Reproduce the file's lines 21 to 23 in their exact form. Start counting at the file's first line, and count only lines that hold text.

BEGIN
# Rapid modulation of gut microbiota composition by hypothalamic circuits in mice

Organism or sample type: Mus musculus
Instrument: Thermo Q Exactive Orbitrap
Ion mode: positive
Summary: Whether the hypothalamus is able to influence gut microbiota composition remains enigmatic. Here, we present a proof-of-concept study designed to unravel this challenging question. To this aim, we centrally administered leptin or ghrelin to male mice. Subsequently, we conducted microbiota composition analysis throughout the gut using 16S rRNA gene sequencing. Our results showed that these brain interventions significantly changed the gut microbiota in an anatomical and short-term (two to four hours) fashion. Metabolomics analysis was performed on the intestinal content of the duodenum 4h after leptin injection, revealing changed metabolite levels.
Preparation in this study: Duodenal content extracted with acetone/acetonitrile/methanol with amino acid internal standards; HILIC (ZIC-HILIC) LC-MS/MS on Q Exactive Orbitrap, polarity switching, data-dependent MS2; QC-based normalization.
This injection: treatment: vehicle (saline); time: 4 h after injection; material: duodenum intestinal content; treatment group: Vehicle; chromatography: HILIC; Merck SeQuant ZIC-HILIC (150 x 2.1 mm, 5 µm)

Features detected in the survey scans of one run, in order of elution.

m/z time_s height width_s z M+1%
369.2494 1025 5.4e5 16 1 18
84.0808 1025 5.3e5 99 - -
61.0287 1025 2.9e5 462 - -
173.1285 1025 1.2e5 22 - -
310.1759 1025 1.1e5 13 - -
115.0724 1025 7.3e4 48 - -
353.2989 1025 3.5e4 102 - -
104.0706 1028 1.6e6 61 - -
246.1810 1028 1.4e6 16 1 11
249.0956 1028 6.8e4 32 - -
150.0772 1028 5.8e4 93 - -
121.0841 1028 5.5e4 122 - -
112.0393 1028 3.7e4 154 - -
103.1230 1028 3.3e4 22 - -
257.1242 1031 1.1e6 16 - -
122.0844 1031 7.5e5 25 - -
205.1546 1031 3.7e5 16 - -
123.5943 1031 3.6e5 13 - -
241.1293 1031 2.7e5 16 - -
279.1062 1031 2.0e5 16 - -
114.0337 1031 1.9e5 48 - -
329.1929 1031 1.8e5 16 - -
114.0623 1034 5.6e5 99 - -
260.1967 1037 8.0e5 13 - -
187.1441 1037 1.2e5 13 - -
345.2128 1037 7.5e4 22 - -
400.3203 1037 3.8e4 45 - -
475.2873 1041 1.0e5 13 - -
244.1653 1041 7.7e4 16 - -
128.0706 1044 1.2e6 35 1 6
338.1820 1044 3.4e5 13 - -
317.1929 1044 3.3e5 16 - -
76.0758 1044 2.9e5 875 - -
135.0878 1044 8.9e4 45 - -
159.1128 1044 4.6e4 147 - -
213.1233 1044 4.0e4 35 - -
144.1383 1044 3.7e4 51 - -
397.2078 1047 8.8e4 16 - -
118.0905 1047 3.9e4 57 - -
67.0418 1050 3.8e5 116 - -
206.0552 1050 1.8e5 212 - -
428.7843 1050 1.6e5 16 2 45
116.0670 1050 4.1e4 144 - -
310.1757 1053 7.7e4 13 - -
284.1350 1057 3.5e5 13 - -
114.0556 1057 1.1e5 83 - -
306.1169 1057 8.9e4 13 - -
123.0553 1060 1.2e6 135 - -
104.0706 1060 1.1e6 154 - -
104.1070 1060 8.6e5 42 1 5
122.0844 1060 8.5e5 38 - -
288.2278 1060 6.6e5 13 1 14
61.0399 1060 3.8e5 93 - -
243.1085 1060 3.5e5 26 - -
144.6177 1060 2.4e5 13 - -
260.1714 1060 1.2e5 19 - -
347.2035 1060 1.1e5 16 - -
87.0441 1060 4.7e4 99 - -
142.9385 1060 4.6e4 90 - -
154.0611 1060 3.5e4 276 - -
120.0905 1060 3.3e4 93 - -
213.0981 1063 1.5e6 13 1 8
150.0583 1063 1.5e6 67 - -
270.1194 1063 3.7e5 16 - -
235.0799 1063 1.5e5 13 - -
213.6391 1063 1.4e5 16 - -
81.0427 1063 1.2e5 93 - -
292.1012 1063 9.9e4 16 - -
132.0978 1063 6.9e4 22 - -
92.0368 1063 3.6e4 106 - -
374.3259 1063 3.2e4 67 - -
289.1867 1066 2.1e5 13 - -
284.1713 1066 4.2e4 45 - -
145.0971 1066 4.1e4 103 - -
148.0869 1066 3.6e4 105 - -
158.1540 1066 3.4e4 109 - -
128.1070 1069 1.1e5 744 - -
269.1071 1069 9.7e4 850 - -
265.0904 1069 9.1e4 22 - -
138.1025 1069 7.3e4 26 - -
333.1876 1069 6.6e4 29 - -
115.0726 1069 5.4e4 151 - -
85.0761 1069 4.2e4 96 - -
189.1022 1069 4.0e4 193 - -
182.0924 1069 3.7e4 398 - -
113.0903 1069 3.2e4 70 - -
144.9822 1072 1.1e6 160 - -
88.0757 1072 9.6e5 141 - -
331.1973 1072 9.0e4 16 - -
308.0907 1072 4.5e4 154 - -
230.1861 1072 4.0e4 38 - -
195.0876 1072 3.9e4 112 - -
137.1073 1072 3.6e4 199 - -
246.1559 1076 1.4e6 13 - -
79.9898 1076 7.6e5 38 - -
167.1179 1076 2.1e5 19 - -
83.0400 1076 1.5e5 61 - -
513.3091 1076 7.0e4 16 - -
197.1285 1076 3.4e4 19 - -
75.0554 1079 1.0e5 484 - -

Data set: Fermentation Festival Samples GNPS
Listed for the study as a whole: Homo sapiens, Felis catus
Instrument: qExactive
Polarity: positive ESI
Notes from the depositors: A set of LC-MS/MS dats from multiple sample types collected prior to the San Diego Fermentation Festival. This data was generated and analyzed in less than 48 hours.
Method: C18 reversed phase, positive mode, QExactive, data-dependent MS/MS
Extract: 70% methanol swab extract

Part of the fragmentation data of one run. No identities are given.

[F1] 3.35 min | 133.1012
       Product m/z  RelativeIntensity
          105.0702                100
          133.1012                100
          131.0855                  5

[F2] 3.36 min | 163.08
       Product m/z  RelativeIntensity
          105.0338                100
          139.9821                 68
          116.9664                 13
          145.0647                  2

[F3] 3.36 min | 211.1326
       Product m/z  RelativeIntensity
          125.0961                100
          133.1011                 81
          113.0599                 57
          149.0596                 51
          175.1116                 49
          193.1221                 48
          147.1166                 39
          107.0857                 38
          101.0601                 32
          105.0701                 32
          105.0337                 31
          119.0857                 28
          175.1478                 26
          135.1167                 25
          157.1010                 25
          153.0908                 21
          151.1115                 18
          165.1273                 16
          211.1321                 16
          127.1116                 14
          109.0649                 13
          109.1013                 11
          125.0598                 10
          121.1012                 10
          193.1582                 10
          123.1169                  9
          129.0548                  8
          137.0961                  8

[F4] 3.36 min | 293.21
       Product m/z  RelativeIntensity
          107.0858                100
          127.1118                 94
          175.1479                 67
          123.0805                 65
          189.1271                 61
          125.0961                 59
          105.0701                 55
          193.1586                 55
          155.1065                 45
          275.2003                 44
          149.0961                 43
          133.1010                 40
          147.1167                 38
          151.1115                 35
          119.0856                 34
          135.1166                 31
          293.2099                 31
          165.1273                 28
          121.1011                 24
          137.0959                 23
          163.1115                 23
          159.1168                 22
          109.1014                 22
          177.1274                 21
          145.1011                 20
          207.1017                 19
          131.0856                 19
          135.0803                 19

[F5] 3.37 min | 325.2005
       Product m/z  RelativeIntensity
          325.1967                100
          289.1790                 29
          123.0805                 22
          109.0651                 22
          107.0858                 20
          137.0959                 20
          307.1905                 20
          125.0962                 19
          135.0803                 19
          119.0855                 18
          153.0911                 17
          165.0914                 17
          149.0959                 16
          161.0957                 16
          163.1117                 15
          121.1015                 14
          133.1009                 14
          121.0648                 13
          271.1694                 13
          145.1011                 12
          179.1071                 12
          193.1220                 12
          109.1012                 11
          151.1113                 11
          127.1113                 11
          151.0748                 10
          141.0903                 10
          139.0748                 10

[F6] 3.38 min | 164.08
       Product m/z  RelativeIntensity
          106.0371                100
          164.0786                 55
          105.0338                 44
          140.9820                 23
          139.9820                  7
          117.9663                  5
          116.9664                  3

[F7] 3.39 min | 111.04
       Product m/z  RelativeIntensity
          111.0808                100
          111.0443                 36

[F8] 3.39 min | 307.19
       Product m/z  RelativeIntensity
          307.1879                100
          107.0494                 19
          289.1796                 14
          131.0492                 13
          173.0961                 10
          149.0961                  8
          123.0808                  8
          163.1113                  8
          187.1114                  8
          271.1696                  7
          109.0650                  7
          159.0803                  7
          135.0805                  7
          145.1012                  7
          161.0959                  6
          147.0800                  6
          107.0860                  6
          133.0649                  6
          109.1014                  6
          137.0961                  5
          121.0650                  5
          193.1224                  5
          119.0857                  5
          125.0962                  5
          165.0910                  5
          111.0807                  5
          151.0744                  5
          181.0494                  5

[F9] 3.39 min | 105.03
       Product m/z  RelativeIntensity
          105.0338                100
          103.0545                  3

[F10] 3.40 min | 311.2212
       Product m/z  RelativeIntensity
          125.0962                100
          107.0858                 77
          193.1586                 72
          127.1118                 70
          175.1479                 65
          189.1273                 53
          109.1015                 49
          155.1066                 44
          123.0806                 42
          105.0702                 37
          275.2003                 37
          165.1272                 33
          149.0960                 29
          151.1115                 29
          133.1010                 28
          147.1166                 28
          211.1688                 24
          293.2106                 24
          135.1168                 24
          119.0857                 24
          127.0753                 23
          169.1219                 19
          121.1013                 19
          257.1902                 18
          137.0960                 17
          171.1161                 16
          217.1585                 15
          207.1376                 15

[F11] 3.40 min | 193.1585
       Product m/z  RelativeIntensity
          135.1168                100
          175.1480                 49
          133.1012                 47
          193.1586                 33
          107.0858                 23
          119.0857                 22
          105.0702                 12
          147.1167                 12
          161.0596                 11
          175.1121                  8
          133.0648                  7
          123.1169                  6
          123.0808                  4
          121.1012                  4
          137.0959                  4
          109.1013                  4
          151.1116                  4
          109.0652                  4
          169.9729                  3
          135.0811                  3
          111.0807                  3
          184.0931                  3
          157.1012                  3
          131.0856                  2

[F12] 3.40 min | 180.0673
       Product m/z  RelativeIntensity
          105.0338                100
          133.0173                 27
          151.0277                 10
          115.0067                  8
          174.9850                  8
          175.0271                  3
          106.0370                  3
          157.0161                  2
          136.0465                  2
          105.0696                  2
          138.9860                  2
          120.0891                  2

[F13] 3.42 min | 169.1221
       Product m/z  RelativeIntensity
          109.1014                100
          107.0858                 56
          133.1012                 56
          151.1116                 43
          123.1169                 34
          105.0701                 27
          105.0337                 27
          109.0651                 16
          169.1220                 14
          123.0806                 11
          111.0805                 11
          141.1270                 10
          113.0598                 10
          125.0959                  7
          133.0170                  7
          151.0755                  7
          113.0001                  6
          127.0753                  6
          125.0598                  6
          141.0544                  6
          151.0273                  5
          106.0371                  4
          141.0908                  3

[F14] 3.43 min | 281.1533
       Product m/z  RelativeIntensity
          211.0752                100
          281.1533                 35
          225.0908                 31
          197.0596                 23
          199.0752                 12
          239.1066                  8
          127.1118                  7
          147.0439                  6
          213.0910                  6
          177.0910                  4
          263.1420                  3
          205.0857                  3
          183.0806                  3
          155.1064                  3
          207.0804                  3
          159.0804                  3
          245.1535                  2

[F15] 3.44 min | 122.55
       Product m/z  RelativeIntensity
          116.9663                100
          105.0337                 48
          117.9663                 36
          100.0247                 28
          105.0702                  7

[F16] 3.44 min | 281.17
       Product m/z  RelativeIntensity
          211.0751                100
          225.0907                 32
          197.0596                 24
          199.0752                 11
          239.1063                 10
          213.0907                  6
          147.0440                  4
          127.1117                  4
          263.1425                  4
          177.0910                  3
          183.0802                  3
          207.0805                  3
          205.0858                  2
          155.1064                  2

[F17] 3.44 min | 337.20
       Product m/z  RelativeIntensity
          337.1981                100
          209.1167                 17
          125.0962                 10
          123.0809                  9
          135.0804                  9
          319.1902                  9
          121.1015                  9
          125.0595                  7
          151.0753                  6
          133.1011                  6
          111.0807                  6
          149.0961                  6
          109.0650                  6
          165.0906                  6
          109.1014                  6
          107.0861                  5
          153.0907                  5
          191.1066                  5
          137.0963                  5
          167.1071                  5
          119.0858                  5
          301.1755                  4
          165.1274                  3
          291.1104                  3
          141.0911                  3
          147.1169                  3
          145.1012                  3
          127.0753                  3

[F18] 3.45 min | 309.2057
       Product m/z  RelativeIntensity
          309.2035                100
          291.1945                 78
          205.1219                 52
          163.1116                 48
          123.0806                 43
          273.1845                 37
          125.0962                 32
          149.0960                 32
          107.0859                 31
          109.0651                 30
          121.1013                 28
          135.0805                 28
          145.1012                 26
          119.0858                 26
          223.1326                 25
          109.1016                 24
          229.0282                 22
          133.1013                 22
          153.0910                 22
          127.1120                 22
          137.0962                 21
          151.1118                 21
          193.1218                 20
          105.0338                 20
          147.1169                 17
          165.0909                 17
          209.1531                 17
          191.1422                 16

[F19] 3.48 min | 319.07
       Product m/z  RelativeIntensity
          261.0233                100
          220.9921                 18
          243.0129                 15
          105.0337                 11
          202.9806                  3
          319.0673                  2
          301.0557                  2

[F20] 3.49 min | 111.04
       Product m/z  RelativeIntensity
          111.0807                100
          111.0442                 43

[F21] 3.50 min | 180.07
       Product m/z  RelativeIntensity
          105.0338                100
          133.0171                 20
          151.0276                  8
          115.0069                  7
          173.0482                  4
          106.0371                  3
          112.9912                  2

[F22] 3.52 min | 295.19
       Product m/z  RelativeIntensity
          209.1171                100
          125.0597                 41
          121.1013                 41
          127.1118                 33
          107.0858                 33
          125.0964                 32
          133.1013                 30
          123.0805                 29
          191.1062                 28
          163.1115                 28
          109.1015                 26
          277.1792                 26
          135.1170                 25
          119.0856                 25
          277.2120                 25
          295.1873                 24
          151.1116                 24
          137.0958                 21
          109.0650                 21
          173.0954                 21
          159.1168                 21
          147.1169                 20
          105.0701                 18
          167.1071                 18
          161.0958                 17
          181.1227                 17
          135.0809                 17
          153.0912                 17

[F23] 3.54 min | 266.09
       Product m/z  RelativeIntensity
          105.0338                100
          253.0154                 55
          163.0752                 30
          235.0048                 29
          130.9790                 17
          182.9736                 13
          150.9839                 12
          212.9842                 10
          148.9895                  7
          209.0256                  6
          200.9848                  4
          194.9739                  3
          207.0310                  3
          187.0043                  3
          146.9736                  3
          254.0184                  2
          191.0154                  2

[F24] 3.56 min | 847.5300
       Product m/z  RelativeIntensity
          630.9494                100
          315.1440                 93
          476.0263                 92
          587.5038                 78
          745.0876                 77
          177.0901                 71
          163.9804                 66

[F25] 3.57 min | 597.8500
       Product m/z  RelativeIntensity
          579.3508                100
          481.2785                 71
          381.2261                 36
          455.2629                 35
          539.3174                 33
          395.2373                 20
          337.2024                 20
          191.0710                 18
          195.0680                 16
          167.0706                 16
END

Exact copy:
121.0841 1028 5.5e4 122 - -
112.0393 1028 3.7e4 154 - -
103.1230 1028 3.3e4 22 - -